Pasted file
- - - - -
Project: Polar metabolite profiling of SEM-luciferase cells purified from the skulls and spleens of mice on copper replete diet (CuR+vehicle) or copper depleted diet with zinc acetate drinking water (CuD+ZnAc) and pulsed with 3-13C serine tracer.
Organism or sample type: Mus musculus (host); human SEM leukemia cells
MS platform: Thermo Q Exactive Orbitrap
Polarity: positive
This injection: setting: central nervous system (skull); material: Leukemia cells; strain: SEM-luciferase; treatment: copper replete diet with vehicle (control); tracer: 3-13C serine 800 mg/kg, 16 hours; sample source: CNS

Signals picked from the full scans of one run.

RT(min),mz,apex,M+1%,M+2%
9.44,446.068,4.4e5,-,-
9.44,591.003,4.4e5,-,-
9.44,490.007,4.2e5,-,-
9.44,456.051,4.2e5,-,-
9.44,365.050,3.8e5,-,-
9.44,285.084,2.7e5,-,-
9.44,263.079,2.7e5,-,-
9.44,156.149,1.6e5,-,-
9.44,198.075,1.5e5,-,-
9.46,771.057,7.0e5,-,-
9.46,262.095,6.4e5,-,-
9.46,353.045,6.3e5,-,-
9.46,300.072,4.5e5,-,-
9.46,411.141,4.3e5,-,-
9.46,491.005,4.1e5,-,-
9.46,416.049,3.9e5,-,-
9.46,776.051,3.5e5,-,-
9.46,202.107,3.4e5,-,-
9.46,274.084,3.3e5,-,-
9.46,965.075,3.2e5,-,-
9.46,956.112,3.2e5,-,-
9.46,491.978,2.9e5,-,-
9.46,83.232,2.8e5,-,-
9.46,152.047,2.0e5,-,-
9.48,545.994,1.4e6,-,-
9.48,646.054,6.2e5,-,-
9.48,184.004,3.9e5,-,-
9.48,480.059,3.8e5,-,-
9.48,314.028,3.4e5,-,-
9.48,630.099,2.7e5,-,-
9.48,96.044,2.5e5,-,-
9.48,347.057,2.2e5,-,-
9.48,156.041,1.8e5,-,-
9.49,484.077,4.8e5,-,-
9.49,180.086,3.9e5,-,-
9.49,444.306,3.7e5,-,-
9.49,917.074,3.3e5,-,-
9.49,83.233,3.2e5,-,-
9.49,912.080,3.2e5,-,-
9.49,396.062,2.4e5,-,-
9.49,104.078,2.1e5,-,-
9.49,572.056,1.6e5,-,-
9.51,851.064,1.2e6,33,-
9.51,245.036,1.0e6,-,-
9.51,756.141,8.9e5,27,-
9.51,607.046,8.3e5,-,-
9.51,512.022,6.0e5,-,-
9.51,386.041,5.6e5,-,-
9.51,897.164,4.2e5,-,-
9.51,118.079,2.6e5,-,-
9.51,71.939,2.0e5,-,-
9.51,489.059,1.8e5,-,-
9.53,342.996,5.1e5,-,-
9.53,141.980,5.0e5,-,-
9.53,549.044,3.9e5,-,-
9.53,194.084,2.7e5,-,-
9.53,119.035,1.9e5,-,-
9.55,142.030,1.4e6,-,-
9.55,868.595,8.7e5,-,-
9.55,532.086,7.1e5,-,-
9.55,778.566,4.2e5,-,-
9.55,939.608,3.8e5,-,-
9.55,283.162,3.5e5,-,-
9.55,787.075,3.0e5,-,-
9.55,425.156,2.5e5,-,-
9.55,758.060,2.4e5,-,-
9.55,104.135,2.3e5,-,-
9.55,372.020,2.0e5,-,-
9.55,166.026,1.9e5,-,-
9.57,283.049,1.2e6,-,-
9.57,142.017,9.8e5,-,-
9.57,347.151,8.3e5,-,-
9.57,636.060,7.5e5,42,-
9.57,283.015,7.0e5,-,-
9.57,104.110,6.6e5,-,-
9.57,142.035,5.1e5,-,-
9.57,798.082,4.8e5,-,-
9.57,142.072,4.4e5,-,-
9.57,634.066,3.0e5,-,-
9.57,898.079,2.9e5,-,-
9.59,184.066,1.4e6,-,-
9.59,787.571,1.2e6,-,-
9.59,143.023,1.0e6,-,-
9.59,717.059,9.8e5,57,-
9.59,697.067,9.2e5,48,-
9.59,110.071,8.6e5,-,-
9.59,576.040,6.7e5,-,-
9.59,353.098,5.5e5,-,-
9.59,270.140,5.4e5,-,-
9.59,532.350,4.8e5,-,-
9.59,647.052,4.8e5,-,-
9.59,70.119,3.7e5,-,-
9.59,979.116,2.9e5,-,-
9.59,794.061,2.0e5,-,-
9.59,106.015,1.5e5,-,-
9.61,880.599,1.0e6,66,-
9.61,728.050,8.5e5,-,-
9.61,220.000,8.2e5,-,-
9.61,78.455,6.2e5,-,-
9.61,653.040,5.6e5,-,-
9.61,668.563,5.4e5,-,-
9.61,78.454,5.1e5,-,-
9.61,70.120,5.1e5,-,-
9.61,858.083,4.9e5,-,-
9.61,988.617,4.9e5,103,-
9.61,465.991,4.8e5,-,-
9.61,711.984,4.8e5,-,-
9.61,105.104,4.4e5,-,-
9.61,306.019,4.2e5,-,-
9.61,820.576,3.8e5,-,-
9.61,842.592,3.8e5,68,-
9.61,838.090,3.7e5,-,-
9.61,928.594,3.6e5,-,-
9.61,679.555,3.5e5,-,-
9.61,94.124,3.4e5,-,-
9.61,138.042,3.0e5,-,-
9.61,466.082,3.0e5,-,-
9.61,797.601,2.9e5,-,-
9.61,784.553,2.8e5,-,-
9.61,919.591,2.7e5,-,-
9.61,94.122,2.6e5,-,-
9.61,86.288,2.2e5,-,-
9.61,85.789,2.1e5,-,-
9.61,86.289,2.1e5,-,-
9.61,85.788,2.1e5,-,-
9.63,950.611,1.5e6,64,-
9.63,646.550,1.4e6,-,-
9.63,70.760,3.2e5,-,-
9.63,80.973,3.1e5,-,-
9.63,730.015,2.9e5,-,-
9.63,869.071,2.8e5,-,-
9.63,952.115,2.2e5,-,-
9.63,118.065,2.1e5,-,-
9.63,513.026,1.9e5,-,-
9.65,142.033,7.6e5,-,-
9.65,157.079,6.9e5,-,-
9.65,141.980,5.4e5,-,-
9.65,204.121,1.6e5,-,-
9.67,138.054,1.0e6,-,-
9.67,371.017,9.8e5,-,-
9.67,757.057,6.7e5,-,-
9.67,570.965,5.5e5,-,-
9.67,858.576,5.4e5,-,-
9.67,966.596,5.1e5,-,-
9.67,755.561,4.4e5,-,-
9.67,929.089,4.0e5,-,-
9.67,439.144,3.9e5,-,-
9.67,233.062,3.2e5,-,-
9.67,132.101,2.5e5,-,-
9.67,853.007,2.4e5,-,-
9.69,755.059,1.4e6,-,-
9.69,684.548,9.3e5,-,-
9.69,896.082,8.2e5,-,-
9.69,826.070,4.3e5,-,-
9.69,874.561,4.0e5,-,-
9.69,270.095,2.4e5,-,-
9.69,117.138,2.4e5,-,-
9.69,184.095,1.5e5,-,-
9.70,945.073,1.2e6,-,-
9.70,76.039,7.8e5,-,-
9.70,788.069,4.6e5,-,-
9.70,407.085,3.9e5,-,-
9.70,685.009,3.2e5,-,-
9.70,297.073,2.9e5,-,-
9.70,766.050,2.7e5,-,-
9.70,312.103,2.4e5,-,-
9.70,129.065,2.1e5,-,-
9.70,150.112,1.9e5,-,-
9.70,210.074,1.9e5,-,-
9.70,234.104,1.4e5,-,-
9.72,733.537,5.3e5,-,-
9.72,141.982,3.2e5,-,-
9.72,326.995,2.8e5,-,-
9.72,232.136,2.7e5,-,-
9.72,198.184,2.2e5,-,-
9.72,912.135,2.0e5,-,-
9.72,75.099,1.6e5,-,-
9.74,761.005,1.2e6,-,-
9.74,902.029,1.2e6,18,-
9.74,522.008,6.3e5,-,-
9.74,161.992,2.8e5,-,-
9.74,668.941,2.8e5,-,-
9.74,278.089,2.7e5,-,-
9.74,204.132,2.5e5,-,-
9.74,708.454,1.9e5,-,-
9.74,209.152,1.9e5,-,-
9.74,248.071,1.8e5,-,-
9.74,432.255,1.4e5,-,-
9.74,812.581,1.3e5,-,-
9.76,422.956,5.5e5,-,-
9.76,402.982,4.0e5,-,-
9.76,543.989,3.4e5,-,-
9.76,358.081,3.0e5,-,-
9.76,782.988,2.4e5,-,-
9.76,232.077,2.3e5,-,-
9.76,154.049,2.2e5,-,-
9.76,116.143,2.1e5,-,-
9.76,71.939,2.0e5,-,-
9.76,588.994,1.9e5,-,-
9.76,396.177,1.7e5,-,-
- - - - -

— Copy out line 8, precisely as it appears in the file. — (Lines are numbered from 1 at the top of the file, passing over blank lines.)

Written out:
9.44,446.068,4.4e5,-,-